Lessons from C.S. Lewis's Chronicles of Narnia

Friday, May 08, 2015

I have not kept up with my reading on C.S. Lewis Chronicles of Narnia series. I read them (the first two volumes) as children's novels and did not read it deep enough to see any messages in them; which is why when Christian writers draw lessons from them, I always end up in awe.

Raymond Ortlund did just that with this scene in The Silver Chair in his book, Isaiah: God Saves Sinner under the Preaching the Word series.

He wrote about "God's Surprising Strategies" on Isaiah 44:24-54:25. The lesson he drew from the passage was that God is bigger than we can ever imagine, though we more than often box him in our limitations. But God is great and he alone has the right to be God. God's will for us is better than we think and he invites us to turn to him and be saved, all the ends of the earth. But we are arrogant and we accuse him of bungling our lives, though we are far beneath God as clay is beneath a potter. However, God still invites us to rethink our lives and graciously receives us when we come to him. In his salvation strategies for us, he is both perplexing and faithful, because he is God. And we need to accept that.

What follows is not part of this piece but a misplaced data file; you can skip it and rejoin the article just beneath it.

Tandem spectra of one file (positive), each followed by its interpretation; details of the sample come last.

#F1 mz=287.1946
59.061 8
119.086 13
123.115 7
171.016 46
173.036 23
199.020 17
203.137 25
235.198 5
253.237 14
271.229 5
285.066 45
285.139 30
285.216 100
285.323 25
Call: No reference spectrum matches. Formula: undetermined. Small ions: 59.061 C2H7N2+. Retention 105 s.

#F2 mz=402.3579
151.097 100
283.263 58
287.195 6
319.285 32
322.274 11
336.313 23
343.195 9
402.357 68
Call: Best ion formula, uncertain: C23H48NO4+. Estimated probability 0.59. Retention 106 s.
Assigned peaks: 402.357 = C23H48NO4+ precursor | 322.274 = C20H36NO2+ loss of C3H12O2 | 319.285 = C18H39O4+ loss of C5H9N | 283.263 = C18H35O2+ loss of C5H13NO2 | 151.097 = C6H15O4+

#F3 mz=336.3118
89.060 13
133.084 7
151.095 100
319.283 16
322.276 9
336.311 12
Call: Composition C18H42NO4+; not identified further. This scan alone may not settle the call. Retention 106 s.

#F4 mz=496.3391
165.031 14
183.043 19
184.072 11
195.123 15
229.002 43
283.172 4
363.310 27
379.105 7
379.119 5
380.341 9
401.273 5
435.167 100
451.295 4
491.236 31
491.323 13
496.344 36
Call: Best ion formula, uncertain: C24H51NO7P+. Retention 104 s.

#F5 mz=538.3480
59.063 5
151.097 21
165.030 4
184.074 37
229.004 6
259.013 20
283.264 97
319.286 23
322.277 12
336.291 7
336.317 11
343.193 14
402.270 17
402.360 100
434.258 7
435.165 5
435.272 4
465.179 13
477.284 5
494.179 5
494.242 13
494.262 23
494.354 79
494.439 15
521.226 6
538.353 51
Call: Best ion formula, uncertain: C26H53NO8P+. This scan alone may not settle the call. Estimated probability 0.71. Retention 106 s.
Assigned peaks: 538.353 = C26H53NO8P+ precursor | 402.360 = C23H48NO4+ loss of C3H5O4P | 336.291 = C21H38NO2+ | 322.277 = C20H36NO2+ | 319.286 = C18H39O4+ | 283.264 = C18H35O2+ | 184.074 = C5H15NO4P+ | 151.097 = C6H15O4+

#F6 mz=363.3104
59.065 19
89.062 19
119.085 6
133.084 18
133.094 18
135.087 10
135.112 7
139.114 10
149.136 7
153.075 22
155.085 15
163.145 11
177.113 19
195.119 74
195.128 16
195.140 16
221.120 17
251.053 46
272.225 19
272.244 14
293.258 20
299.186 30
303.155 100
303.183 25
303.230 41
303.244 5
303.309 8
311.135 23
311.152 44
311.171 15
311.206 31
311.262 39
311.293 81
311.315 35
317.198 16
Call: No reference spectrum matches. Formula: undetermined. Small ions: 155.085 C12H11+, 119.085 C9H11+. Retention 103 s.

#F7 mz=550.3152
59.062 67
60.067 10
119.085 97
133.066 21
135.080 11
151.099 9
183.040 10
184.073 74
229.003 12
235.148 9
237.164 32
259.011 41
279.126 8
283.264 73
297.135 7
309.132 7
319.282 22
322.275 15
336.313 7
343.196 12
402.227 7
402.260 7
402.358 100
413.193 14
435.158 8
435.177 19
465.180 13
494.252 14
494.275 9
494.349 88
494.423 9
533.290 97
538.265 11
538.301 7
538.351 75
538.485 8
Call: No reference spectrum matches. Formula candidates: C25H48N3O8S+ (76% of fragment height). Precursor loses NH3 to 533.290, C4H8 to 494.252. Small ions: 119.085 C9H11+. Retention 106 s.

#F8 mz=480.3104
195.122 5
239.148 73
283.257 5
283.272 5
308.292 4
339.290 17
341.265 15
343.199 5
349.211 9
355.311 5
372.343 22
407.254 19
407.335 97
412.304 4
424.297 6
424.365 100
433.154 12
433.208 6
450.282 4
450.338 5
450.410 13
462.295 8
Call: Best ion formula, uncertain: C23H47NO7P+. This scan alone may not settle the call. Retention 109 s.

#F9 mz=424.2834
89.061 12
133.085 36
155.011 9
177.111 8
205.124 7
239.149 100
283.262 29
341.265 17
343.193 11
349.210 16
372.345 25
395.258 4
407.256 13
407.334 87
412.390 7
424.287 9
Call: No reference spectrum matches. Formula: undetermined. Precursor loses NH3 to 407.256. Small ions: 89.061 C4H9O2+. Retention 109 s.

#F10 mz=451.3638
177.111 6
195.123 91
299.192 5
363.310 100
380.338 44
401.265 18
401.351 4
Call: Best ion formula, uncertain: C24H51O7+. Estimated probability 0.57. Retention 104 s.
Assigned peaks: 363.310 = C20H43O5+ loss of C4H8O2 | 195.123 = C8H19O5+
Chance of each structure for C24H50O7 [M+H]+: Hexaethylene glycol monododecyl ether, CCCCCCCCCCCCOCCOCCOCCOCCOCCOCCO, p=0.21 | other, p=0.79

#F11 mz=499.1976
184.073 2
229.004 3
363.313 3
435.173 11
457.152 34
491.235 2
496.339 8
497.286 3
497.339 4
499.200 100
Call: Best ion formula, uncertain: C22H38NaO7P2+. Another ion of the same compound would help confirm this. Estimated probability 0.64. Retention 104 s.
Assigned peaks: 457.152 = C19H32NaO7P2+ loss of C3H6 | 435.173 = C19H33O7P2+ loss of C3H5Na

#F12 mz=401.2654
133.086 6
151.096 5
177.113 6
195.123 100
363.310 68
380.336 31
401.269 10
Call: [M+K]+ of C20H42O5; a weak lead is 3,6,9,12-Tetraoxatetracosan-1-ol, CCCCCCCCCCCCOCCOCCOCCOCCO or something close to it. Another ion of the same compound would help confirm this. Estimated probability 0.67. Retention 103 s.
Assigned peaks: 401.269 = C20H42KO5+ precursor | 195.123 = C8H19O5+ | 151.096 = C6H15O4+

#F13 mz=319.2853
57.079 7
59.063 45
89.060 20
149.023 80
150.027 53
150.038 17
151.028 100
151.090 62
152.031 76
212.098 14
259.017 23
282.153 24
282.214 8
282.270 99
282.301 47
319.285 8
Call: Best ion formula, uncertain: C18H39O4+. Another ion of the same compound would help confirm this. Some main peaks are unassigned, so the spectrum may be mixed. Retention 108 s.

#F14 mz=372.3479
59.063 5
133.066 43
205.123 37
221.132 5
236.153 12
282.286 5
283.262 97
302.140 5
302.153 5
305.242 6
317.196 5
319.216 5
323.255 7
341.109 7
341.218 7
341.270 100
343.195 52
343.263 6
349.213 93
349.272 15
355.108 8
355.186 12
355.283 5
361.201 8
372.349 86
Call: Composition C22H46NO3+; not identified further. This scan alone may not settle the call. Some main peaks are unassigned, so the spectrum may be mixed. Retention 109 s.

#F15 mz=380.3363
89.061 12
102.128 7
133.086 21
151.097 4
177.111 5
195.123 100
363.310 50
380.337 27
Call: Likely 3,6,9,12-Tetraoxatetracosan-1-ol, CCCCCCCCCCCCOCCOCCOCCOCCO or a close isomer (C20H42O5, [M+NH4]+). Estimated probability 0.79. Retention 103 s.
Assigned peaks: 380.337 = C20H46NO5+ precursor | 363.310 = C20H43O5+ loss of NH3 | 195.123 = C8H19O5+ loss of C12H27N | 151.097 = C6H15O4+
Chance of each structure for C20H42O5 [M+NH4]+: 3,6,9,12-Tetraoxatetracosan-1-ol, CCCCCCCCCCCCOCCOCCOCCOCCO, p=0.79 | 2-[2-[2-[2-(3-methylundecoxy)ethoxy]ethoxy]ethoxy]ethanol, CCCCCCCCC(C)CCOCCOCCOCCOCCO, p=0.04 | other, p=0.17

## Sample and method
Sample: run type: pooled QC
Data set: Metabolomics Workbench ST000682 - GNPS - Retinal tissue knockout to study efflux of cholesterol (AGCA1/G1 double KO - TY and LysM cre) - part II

Ortlund drove it home by ending the chapter with this:

C. S. Lewis wrote a series of children’s stories in which the Christ figure is a lion. In one scene a girl named Jill bursts into an opening in a forest. She’s thirsty. She spies a stream not far away, but she doesn’t rush forward to throw her face into its refreshing current. Instead she freezes in fear because a lion is resting in the sun right beside the stream.

“Are you not thirsty?” said the Lion.

“I’m dying of thirst,” said Jill.

“Then drink,” said the Lion.

“May I — could I — would you mind going away while I do?” said Jill.

The Lion answered this only by a look and a very low growl. And as Jill gazed at its motionless bulk, she realized that she might as well have asked the whole mountain to move aside for her convenience. The delicious rippling noise of the stream was driving her nearly frantic.

“Will you promise not to — do anything to me, if I do come?” said Jill.

“I make no promise,” said the Lion.

Jill was so thirsty now that, without noticing it, she had come a step nearer. “Do you eat girls?” she said.

“I have swallowed up girls and boys, women and men, kings and emperors, cities and realms,” said the Lion. It didn’t say this as if it were boasting, nor as if it were sorry, nor as if it were angry. It just said it.

“I daren’t come and drink,” said Jill.

“Then you will die of thirst,” said the Lion.

“Oh, dear!” said Jill, coming another step nearer. “I suppose I must go and look for another stream then.”

“There is no other stream,” said the Lion.

Wow...see what I mean? What an amazing close to the message.

pearlie
Source: Raymond C. Ortlund, Isaiah: God Saves Sinners, Preaching the Word, quoting C. S. Lewis, The Silver Chair (New York: Collier Books, 1970 reprint), pp. 16, 17.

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